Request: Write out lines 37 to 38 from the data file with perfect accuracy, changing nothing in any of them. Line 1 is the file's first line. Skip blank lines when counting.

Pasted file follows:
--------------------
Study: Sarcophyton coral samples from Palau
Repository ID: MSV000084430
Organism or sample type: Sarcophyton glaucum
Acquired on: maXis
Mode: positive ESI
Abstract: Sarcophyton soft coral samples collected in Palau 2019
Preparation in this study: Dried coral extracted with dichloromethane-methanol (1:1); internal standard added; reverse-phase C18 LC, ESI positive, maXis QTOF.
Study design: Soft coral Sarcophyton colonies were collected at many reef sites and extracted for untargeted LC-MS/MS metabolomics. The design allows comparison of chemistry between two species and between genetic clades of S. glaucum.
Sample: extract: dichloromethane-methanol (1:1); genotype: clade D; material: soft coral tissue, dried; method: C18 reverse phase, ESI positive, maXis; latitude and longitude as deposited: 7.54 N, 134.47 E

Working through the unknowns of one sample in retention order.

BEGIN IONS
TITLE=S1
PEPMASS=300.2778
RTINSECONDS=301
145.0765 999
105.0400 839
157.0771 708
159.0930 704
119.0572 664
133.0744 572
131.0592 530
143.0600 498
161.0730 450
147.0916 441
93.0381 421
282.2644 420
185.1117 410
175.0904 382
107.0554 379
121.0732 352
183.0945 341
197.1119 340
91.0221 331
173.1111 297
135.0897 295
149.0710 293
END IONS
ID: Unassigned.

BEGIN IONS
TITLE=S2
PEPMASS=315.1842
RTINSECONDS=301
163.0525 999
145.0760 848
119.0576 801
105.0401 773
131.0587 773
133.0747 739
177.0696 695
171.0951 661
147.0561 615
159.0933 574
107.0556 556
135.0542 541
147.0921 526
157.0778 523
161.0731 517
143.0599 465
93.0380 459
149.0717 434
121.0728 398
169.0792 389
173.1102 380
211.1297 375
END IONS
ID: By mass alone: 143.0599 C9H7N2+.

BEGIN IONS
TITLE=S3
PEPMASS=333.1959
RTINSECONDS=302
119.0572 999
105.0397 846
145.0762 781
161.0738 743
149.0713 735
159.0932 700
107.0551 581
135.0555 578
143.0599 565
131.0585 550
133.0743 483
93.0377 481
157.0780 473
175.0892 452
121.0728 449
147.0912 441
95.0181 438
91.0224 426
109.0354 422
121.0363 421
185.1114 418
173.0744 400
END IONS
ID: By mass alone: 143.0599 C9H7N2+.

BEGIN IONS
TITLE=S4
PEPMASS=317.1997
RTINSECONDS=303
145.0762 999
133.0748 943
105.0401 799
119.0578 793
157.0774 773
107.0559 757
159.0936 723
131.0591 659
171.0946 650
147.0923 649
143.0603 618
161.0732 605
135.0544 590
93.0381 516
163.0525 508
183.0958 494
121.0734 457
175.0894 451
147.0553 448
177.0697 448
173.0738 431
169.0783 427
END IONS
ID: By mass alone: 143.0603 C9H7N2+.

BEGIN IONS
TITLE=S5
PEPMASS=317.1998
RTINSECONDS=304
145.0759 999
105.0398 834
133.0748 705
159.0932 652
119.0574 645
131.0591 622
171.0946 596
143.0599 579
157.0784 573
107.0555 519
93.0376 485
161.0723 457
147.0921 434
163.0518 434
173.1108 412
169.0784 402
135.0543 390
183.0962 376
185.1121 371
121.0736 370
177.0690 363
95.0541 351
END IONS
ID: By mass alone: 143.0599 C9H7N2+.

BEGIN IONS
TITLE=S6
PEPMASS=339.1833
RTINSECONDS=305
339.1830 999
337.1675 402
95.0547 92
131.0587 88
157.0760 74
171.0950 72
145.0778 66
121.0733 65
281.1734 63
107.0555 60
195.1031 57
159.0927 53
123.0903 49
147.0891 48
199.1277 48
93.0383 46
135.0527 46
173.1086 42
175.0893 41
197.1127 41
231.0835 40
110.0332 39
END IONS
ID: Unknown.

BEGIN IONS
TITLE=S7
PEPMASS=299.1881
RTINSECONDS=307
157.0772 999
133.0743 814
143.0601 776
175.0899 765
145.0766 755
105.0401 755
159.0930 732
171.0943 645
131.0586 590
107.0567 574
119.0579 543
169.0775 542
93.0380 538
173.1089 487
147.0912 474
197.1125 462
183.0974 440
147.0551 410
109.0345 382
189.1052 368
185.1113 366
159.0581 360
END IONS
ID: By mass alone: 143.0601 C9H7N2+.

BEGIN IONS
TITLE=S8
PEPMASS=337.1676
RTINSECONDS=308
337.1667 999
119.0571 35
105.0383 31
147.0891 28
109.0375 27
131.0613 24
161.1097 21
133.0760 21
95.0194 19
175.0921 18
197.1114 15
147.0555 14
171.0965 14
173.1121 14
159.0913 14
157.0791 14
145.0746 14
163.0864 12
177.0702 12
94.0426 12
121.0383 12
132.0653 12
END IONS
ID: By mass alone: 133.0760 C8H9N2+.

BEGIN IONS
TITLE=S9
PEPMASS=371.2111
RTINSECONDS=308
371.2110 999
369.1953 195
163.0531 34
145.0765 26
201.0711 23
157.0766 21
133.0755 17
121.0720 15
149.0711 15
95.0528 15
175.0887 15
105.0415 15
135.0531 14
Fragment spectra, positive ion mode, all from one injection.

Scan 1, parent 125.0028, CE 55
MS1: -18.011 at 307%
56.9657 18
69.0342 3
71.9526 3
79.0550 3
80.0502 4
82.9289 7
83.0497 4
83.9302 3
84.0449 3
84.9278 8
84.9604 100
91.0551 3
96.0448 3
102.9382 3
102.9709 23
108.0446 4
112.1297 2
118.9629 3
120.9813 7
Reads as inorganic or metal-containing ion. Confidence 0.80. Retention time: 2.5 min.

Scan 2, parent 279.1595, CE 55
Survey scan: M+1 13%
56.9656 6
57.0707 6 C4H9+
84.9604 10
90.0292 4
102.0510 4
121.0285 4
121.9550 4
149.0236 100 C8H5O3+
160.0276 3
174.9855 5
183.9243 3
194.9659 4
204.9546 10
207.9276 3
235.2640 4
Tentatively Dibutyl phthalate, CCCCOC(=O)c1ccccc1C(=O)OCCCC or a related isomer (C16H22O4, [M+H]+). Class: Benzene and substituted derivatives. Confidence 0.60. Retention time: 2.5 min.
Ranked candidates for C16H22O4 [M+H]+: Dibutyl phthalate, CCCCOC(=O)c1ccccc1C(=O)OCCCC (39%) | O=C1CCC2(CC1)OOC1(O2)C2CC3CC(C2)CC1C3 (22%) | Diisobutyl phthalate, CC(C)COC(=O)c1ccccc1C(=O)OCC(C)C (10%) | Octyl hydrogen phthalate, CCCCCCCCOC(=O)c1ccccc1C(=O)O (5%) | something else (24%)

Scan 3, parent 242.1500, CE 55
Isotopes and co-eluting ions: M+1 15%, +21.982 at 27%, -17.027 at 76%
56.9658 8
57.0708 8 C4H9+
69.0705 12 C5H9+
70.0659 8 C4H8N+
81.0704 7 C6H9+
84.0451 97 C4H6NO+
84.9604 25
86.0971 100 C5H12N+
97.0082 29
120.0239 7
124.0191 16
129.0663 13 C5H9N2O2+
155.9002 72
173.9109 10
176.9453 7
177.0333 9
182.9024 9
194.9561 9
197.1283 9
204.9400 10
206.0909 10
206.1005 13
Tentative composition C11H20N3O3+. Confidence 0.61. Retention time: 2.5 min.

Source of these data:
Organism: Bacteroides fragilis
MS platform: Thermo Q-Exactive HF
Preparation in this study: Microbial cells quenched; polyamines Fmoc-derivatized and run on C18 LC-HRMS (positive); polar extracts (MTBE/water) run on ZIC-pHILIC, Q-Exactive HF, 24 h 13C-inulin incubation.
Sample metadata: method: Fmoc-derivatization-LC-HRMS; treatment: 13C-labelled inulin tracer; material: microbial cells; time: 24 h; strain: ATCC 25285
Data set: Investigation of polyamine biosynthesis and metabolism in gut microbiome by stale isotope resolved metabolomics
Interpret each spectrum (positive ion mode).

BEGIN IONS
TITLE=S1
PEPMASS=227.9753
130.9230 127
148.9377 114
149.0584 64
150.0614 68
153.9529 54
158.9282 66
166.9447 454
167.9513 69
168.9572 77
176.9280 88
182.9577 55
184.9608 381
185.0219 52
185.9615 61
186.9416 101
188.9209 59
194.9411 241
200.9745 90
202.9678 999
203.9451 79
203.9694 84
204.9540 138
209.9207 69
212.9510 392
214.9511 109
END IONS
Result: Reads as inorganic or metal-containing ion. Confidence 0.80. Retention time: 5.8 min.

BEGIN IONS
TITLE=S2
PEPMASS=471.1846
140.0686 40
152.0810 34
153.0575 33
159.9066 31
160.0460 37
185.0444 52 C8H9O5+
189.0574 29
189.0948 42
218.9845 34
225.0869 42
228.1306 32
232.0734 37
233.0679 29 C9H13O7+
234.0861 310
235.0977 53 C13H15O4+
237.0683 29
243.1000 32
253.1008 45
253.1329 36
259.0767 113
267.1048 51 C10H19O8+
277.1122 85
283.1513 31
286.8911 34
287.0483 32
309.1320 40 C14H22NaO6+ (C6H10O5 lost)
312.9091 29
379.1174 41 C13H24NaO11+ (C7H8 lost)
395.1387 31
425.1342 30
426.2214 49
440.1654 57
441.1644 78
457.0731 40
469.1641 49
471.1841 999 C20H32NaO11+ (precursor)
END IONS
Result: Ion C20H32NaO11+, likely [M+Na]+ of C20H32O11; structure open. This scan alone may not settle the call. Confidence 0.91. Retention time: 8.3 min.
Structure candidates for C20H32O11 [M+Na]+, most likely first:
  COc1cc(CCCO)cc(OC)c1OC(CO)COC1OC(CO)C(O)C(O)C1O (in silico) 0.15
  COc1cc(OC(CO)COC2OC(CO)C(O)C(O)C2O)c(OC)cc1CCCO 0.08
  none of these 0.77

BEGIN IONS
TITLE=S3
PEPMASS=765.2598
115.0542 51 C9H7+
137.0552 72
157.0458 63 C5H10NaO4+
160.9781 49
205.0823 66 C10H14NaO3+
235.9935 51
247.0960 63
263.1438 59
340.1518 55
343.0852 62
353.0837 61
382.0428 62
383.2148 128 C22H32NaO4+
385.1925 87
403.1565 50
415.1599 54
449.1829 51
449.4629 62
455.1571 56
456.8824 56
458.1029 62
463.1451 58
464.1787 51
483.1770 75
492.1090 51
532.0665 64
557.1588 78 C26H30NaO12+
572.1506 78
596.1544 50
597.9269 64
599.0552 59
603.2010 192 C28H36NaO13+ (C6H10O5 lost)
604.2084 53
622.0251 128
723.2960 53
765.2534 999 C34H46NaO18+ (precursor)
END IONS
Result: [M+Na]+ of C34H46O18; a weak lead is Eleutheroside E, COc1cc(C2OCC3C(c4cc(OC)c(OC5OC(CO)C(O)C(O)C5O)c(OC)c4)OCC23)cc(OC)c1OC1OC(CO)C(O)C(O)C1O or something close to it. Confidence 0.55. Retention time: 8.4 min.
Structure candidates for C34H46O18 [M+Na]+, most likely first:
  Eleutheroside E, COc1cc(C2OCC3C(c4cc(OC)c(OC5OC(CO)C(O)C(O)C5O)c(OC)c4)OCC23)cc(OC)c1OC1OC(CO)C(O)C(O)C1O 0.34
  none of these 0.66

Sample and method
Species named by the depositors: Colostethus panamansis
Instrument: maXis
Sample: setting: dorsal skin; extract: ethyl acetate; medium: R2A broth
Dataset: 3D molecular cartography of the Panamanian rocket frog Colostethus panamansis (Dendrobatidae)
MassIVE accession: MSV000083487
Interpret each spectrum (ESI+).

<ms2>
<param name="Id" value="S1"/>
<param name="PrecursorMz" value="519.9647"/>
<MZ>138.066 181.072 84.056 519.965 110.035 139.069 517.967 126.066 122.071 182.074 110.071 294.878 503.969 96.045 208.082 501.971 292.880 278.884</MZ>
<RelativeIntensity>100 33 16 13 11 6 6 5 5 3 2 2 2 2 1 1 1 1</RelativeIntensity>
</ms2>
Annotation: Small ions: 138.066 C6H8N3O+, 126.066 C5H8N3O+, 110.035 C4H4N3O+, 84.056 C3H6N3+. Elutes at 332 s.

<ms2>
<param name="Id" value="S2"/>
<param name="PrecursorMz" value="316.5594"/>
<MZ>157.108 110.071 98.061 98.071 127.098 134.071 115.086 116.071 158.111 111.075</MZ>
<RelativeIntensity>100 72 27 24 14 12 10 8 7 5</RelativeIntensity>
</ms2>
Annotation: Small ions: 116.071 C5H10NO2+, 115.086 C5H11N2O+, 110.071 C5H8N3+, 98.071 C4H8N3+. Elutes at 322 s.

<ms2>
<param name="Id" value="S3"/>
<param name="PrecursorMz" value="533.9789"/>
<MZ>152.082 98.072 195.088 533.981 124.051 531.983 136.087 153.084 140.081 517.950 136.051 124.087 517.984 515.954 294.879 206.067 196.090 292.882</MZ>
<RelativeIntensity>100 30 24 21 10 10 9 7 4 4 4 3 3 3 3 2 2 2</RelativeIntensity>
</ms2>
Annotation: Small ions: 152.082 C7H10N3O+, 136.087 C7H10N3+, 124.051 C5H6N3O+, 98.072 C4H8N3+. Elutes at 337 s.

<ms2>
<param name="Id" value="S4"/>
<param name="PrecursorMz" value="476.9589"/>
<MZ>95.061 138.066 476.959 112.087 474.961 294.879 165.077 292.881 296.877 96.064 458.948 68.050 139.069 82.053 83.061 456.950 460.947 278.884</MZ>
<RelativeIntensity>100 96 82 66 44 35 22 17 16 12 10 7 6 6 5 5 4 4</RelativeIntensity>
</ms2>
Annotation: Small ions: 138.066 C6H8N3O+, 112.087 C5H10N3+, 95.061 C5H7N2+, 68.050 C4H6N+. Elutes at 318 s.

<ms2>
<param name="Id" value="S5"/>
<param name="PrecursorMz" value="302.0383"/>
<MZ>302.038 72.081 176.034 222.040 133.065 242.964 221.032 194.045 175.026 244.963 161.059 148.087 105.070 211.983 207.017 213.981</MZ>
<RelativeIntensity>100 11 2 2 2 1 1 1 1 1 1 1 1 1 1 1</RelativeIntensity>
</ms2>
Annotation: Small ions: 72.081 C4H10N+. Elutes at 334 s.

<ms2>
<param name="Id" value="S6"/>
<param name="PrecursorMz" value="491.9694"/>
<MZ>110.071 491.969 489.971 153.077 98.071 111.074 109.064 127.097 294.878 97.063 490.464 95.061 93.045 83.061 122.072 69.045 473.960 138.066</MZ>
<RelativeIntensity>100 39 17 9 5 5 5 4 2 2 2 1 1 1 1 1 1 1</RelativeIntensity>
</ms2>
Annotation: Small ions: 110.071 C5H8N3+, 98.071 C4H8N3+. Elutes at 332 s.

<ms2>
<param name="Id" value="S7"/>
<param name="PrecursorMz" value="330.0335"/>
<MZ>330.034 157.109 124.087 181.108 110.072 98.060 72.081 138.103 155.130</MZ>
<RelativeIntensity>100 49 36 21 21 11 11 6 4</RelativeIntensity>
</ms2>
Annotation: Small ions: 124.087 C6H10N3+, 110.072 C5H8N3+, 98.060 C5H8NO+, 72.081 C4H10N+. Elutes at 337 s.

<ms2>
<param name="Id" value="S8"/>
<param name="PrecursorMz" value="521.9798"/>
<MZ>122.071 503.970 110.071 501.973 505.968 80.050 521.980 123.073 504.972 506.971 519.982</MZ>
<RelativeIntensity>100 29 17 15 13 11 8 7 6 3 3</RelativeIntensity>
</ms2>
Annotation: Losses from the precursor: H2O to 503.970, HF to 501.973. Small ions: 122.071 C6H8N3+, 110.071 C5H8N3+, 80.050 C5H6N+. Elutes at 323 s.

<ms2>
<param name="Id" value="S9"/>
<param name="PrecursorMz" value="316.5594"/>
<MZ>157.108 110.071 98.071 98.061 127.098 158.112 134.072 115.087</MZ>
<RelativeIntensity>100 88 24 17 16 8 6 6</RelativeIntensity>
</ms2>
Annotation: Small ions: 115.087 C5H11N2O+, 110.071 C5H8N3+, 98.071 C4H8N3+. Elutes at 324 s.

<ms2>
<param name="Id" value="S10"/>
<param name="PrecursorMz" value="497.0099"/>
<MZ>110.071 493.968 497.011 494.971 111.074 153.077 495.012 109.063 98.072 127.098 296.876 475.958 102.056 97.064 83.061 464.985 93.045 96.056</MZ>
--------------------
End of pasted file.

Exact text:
END IONS
ID: Unassigned.